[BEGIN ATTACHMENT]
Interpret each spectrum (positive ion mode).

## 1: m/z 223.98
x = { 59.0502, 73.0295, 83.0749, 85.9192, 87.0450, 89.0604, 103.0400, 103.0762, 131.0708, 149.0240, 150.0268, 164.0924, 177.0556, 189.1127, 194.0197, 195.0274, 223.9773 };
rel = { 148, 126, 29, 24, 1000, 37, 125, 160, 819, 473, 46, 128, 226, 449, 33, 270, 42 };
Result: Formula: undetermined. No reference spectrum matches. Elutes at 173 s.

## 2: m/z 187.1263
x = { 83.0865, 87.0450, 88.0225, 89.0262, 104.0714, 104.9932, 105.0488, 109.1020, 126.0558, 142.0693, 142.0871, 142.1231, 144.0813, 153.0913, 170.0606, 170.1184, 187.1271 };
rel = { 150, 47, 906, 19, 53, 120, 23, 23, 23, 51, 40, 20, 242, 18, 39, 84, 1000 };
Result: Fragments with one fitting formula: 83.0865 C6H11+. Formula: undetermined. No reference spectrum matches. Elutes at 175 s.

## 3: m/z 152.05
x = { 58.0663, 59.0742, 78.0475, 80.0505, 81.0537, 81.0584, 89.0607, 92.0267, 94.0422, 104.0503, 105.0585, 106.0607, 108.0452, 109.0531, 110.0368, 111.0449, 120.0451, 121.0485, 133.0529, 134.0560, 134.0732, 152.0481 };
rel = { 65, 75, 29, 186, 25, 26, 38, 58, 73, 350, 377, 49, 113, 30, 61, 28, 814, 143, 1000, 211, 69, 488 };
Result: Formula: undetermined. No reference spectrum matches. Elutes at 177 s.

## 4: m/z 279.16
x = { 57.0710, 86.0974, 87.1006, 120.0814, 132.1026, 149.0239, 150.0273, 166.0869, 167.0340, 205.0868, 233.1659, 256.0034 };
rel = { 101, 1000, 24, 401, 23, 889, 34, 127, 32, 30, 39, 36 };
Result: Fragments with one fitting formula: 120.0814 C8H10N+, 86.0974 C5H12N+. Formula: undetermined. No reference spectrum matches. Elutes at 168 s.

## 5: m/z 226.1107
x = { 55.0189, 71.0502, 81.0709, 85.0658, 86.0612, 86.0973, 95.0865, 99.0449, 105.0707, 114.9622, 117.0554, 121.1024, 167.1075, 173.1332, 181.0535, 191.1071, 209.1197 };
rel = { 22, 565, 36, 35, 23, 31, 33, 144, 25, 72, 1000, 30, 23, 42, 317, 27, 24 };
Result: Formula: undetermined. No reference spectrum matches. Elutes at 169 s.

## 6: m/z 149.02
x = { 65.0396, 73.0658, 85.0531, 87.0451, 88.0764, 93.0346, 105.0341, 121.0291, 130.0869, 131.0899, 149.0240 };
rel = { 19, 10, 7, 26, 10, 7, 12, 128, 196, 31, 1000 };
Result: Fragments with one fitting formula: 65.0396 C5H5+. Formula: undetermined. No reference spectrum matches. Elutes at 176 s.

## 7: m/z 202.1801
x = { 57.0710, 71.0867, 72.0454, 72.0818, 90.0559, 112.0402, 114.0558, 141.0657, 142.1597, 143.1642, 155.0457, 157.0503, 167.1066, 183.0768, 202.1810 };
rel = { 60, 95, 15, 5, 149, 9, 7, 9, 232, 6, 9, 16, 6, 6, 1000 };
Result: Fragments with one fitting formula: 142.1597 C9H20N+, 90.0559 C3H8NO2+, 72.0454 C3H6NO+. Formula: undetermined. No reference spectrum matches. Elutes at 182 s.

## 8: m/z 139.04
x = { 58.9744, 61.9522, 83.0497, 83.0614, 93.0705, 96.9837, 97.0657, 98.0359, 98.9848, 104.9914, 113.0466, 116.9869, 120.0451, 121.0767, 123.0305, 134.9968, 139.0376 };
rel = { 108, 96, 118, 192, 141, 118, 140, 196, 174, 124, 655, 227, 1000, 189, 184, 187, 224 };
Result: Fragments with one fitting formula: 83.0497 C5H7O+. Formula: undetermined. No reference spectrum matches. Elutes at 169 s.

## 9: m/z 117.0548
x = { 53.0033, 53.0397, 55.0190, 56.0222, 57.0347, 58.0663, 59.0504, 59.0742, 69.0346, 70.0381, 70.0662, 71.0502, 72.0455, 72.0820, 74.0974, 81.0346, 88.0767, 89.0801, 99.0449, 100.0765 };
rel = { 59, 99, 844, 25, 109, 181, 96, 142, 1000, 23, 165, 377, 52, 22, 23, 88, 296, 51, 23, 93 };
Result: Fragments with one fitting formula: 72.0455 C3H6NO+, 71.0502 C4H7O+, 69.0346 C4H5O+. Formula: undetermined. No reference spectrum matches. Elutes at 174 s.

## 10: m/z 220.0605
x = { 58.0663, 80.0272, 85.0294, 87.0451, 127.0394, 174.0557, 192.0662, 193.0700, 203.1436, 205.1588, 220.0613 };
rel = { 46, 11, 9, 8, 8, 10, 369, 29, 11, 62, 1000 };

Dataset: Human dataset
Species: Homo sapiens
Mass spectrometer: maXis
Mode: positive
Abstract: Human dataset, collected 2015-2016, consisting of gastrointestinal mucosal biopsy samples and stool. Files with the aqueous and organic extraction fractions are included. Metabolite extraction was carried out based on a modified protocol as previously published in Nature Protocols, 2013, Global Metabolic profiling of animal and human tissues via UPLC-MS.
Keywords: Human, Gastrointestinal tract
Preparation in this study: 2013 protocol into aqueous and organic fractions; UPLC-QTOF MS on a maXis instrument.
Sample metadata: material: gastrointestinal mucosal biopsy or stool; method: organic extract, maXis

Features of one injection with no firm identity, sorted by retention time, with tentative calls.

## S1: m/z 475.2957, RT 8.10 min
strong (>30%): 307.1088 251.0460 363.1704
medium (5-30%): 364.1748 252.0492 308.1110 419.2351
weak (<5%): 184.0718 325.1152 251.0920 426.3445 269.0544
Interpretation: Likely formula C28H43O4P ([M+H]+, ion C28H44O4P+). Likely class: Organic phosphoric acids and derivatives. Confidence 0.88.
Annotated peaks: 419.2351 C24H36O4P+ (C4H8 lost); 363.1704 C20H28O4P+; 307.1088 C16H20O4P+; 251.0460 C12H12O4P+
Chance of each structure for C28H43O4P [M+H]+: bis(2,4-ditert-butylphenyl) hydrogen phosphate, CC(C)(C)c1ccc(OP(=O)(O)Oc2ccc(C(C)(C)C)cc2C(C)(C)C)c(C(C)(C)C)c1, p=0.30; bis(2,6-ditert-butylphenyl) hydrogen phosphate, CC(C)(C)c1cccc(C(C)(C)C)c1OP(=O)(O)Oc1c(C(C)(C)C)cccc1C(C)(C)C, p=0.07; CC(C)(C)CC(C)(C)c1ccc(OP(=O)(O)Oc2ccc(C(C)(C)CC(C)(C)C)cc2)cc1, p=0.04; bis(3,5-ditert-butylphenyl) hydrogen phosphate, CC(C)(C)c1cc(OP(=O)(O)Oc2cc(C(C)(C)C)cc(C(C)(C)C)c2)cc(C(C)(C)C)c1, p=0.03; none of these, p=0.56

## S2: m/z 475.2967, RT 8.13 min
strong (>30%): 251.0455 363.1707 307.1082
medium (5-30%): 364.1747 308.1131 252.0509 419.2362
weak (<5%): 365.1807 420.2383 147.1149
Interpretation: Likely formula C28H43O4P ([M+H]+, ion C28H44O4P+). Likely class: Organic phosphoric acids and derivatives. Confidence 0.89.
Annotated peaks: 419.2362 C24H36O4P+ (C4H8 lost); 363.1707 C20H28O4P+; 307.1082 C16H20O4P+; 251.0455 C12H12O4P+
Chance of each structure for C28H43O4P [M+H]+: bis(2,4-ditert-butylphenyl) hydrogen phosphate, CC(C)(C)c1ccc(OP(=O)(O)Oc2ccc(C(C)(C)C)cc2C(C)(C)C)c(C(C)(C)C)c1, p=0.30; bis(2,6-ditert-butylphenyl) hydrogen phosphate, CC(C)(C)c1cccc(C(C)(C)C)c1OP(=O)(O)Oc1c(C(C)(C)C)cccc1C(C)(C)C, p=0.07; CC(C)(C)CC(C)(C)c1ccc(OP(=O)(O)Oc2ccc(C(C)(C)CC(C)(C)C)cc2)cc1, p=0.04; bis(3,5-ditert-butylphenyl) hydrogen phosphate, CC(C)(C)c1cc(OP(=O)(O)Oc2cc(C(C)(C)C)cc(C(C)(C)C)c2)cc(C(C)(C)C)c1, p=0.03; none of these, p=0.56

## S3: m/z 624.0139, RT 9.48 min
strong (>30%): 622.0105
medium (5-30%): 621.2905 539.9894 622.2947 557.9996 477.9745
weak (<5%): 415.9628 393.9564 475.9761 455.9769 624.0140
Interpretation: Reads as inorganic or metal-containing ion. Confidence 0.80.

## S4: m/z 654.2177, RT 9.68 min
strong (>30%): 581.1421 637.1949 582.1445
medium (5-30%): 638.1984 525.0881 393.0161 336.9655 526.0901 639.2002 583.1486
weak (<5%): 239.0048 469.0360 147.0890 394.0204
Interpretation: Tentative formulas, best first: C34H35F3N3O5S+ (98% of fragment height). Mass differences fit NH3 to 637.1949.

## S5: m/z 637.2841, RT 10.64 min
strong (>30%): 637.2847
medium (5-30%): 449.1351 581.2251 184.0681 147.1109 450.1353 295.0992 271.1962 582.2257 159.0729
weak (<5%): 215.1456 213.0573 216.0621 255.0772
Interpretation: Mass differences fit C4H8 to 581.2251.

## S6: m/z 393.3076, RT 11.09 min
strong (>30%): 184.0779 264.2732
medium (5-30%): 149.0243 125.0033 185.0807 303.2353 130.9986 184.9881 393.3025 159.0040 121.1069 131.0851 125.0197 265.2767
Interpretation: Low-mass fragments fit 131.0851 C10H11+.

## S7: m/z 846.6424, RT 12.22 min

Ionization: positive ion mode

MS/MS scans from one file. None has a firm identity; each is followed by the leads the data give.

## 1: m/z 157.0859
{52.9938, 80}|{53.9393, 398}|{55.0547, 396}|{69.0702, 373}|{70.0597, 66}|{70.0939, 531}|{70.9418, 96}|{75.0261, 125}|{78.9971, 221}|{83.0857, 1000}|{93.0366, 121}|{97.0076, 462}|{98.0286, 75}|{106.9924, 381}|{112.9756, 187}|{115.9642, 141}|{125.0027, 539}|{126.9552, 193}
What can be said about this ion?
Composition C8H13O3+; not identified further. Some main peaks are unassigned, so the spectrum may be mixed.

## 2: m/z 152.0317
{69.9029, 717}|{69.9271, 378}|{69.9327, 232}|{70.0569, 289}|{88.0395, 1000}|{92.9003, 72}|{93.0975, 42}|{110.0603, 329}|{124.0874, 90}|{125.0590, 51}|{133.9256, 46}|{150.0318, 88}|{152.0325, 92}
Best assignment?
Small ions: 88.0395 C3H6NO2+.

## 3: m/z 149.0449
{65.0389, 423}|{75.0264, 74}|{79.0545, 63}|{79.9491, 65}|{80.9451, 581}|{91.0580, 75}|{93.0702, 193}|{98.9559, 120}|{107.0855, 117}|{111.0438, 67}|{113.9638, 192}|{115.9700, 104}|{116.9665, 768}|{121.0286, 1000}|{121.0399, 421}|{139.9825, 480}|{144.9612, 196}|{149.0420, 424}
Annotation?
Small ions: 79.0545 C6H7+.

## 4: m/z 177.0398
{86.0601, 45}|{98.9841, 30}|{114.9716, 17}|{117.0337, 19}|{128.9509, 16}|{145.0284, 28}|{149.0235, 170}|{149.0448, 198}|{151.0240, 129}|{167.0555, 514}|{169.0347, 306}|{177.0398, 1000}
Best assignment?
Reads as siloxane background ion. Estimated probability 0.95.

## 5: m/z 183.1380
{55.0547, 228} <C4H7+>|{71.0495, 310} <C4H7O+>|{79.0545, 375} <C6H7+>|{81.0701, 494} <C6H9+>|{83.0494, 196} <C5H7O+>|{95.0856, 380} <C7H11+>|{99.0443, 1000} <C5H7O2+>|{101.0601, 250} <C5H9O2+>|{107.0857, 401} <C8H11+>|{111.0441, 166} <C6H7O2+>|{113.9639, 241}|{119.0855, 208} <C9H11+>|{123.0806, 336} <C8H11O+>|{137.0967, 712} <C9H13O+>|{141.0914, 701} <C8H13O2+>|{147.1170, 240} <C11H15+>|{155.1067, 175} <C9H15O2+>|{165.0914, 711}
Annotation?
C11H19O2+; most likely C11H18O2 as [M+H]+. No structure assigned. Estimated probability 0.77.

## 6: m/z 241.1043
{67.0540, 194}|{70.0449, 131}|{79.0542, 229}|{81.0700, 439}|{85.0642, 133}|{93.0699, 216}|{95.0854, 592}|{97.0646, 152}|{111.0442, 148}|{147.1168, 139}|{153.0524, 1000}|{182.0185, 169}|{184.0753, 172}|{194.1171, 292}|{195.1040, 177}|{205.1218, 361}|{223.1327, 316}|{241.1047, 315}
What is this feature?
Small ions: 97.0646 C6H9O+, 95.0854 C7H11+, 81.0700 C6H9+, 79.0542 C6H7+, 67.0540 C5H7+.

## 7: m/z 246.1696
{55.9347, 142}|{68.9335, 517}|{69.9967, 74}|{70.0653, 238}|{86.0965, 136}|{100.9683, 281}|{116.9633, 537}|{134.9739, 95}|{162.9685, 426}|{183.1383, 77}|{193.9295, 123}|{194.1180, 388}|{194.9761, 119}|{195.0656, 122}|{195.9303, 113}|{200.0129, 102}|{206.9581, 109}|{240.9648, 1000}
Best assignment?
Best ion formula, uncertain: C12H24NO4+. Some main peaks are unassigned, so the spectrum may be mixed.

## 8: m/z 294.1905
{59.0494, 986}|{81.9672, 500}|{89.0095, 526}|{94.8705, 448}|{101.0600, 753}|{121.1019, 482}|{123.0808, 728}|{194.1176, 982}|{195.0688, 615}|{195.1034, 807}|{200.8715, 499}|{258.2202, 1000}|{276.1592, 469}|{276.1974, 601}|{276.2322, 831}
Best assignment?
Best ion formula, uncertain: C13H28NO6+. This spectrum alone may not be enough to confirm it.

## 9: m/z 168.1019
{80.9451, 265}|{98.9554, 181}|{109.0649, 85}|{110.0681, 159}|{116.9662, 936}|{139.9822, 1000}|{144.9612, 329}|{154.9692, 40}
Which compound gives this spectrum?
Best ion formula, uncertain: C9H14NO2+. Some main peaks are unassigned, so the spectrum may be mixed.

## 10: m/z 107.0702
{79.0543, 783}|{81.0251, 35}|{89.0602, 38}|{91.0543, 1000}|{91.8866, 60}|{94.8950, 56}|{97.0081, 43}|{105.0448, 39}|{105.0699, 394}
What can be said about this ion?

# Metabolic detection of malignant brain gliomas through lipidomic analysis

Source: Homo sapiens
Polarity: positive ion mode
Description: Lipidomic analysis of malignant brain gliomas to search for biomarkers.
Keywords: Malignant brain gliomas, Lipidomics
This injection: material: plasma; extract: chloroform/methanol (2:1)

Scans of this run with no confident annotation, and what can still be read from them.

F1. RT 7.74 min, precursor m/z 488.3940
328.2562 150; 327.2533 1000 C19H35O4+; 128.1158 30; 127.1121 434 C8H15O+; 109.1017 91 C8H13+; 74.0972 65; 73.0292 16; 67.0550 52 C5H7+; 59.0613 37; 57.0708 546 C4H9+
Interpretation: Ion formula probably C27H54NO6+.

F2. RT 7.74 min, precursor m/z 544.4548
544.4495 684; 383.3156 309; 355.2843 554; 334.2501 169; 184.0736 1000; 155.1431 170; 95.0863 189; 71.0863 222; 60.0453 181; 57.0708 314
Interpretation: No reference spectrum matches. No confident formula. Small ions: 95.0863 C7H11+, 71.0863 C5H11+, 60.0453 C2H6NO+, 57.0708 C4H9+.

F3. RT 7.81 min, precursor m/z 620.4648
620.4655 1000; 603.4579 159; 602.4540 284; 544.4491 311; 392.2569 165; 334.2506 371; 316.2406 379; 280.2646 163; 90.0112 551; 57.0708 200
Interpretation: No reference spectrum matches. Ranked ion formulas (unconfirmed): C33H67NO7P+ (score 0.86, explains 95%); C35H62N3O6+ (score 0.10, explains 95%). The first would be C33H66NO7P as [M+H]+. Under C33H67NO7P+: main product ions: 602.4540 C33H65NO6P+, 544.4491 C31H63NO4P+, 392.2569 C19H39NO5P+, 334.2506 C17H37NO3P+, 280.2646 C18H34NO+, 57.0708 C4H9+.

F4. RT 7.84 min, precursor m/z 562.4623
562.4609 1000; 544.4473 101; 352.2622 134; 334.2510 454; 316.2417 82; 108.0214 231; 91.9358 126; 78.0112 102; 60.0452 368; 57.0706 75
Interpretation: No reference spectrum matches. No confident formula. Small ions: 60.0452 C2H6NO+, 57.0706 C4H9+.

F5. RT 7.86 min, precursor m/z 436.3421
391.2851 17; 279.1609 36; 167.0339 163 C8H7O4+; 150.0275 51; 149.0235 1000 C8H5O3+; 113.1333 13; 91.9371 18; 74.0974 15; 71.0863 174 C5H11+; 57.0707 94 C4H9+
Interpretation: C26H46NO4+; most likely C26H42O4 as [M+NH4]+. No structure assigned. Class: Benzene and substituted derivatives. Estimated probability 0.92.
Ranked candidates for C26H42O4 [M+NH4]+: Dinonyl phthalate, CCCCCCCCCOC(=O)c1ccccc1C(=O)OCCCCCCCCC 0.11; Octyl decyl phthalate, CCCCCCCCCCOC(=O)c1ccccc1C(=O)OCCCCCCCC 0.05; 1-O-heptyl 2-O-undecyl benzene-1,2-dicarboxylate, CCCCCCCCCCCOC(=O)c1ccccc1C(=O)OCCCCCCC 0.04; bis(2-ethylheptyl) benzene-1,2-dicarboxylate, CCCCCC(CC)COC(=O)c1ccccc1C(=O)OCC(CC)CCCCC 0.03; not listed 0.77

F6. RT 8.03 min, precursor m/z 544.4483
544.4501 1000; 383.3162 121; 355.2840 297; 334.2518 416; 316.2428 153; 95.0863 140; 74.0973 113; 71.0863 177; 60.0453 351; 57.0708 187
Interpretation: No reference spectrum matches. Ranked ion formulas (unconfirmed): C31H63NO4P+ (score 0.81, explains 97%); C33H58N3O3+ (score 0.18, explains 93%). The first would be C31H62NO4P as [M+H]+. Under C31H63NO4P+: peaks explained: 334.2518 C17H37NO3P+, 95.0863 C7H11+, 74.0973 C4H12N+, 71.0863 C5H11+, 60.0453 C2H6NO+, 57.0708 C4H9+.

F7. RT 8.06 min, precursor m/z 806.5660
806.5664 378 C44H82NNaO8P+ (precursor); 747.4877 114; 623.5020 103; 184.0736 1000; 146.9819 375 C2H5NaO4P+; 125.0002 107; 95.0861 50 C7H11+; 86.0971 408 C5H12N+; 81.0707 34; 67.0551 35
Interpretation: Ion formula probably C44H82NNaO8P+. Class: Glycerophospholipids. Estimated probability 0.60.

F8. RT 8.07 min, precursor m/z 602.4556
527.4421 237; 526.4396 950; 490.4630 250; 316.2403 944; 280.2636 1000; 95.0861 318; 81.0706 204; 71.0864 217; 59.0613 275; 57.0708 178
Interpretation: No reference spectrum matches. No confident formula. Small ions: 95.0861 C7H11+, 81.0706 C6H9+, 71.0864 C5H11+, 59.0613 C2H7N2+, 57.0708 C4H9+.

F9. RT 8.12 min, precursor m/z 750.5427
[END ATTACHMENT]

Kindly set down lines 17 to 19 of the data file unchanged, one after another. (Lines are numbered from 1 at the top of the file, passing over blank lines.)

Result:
Result: Fragments with one fitting formula: 120.0814 C8H10N+, 86.0974 C5H12N+. Formula: undetermined. No reference spectrum matches. Elutes at 168 s.

## 5: m/z 226.1107
x = { 55.0189, 71.0502, 81.0709, 85.0658, 86.0612, 86.0973, 95.0865, 99.0449, 105.0707, 114.9622, 117.0554, 121.1024, 167.1075, 173.1332, 181.0535, 191.1071, 209.1197 };